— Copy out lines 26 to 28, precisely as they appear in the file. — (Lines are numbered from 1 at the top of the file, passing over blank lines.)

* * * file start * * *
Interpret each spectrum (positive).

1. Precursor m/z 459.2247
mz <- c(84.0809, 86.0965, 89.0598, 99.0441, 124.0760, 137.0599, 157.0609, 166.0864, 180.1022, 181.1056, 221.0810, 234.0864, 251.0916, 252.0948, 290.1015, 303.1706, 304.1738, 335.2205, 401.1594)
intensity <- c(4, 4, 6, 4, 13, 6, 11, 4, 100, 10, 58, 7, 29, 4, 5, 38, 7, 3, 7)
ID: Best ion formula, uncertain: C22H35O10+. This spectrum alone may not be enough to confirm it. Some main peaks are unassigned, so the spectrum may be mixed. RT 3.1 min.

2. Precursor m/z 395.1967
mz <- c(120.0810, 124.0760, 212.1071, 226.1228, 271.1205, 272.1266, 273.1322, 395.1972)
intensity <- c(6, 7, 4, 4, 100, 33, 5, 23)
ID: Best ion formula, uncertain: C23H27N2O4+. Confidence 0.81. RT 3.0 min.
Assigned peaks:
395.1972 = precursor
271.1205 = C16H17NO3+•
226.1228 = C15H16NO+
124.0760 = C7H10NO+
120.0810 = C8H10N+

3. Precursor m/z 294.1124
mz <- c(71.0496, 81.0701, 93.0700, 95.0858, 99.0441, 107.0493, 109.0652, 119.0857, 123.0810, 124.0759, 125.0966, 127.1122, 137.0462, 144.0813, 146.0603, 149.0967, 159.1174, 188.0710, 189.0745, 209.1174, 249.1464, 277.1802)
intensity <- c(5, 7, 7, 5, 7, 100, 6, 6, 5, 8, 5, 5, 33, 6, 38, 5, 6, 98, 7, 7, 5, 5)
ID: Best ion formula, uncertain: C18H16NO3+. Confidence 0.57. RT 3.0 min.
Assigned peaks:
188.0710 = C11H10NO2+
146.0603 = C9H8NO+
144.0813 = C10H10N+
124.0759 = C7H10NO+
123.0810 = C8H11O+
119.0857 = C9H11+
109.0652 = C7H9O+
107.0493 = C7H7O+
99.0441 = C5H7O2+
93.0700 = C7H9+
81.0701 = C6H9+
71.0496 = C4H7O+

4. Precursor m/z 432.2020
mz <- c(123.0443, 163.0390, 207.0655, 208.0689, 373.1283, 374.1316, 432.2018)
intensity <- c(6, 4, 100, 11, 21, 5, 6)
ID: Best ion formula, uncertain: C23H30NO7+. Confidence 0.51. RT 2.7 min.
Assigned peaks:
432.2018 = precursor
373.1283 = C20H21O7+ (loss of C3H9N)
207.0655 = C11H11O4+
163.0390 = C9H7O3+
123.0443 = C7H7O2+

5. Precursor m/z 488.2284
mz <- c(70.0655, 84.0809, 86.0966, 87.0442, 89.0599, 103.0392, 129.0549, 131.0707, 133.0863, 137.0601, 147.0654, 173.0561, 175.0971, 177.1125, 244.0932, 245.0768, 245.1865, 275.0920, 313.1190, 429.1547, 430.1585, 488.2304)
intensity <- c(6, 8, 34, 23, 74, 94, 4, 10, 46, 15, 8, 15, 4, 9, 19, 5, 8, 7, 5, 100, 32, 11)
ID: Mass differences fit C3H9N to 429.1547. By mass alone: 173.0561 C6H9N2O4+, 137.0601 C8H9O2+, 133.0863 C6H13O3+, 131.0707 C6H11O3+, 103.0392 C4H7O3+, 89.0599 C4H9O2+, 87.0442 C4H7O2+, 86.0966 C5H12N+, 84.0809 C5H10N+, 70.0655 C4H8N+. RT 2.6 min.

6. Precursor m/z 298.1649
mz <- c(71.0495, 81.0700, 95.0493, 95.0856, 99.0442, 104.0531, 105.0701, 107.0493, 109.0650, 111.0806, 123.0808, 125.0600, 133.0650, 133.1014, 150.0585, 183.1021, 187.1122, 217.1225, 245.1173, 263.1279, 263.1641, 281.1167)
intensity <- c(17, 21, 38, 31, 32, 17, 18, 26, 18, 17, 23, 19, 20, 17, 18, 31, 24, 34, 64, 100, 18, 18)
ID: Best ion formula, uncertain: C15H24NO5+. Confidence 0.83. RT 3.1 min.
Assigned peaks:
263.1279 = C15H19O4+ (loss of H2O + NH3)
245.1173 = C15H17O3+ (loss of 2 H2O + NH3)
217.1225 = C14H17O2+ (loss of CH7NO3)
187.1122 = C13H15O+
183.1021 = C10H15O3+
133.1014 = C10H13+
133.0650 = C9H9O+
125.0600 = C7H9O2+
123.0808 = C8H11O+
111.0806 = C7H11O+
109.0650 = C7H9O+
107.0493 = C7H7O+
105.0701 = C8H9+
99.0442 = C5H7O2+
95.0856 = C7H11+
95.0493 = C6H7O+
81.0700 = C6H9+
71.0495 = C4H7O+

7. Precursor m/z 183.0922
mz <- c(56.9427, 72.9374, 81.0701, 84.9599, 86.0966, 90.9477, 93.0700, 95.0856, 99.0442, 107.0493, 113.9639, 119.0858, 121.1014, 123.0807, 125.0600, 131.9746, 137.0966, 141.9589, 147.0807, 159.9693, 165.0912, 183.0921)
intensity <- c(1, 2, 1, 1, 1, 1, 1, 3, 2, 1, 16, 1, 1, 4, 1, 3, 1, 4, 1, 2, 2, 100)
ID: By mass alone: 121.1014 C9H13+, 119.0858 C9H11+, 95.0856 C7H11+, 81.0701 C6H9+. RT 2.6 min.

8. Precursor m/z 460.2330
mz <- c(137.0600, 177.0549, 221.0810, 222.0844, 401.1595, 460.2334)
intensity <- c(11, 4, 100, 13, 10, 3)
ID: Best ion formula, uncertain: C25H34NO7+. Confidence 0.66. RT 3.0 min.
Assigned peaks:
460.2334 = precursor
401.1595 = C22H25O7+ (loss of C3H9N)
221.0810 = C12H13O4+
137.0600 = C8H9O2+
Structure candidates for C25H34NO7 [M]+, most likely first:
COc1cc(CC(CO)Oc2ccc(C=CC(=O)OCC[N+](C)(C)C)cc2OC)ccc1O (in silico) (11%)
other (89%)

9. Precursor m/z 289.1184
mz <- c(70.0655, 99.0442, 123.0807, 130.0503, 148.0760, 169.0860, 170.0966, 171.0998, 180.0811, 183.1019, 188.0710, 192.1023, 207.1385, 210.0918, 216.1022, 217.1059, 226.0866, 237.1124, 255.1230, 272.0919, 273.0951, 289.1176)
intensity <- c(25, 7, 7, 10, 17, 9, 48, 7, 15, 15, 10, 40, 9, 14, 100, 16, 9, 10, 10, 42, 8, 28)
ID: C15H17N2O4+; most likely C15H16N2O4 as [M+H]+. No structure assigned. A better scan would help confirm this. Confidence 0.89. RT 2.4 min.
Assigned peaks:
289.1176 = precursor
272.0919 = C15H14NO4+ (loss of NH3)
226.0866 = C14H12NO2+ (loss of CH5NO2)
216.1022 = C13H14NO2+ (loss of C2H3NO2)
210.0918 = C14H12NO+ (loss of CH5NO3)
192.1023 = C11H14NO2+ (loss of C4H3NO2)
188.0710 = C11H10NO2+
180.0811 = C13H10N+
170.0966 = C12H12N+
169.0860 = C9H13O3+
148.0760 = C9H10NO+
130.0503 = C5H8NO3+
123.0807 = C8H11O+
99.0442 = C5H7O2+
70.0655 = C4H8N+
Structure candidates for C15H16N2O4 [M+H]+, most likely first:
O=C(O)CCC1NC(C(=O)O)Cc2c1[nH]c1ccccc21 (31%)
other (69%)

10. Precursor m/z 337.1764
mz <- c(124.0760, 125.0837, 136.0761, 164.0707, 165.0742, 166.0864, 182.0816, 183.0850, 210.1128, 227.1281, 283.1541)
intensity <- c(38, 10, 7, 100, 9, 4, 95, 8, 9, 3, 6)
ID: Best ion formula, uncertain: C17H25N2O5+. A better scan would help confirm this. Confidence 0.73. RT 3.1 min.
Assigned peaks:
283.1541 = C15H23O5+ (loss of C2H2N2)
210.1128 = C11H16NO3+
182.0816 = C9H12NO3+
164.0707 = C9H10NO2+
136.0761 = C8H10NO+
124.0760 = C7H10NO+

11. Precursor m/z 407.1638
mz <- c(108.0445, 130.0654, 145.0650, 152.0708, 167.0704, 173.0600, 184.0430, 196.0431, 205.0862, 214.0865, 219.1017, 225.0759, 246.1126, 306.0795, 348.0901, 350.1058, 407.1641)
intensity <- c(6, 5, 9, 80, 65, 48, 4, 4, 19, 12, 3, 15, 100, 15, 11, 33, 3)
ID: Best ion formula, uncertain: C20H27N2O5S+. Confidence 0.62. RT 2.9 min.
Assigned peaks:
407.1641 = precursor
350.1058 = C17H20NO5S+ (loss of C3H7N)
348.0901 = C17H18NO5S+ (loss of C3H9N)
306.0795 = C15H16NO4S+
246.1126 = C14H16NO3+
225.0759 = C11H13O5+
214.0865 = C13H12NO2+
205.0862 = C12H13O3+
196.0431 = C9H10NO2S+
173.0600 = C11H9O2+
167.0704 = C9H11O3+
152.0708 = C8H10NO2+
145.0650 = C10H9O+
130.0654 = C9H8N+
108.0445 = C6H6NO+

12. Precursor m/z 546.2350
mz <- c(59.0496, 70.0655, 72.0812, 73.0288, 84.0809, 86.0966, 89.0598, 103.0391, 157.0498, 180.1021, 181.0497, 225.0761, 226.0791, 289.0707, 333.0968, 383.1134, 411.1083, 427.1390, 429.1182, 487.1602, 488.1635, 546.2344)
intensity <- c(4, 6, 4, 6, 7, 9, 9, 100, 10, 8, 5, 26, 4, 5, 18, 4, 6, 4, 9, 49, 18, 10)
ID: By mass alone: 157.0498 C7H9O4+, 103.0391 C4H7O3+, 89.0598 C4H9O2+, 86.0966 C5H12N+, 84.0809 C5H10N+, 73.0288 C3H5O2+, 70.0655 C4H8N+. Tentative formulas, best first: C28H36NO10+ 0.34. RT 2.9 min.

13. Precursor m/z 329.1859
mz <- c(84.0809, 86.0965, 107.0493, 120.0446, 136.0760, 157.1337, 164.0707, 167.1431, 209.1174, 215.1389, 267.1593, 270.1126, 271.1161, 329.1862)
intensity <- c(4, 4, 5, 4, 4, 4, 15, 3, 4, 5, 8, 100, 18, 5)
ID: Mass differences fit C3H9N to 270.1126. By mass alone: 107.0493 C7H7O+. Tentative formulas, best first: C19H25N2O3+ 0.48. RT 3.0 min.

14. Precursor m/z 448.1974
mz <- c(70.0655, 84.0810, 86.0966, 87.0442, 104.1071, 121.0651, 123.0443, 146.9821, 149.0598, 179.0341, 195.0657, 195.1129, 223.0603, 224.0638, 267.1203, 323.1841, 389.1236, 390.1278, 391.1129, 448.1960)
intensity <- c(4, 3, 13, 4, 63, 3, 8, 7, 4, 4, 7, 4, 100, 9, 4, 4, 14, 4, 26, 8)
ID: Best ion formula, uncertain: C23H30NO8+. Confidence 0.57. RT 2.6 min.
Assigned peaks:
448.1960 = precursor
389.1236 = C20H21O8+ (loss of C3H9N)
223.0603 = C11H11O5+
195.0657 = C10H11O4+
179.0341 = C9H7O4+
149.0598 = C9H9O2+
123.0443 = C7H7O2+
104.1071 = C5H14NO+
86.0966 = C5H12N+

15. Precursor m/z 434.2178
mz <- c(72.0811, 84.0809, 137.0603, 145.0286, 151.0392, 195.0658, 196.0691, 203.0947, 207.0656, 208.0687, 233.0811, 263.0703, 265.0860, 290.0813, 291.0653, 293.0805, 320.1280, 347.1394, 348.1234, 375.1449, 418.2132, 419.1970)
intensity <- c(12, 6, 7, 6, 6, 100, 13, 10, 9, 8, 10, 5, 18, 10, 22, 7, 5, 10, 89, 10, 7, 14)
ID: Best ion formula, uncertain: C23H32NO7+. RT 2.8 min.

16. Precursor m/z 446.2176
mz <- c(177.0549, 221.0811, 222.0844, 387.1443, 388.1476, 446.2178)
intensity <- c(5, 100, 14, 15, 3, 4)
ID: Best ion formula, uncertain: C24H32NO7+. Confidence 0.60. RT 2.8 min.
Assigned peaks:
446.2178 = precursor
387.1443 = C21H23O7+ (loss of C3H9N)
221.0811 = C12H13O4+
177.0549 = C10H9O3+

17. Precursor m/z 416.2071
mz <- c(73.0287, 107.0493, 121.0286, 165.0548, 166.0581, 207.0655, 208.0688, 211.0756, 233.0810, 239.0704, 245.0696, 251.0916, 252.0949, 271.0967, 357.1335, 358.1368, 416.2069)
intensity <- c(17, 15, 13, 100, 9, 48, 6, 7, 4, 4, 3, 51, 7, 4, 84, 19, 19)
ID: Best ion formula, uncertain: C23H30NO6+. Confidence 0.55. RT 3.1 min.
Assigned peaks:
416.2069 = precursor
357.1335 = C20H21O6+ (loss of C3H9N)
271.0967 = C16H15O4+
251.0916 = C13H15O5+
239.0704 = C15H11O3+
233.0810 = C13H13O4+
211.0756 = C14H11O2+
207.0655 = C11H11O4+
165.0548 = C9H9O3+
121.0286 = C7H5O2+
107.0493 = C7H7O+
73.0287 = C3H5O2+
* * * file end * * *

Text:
119.0857 = C9H11+
109.0652 = C7H9O+
107.0493 = C7H7O+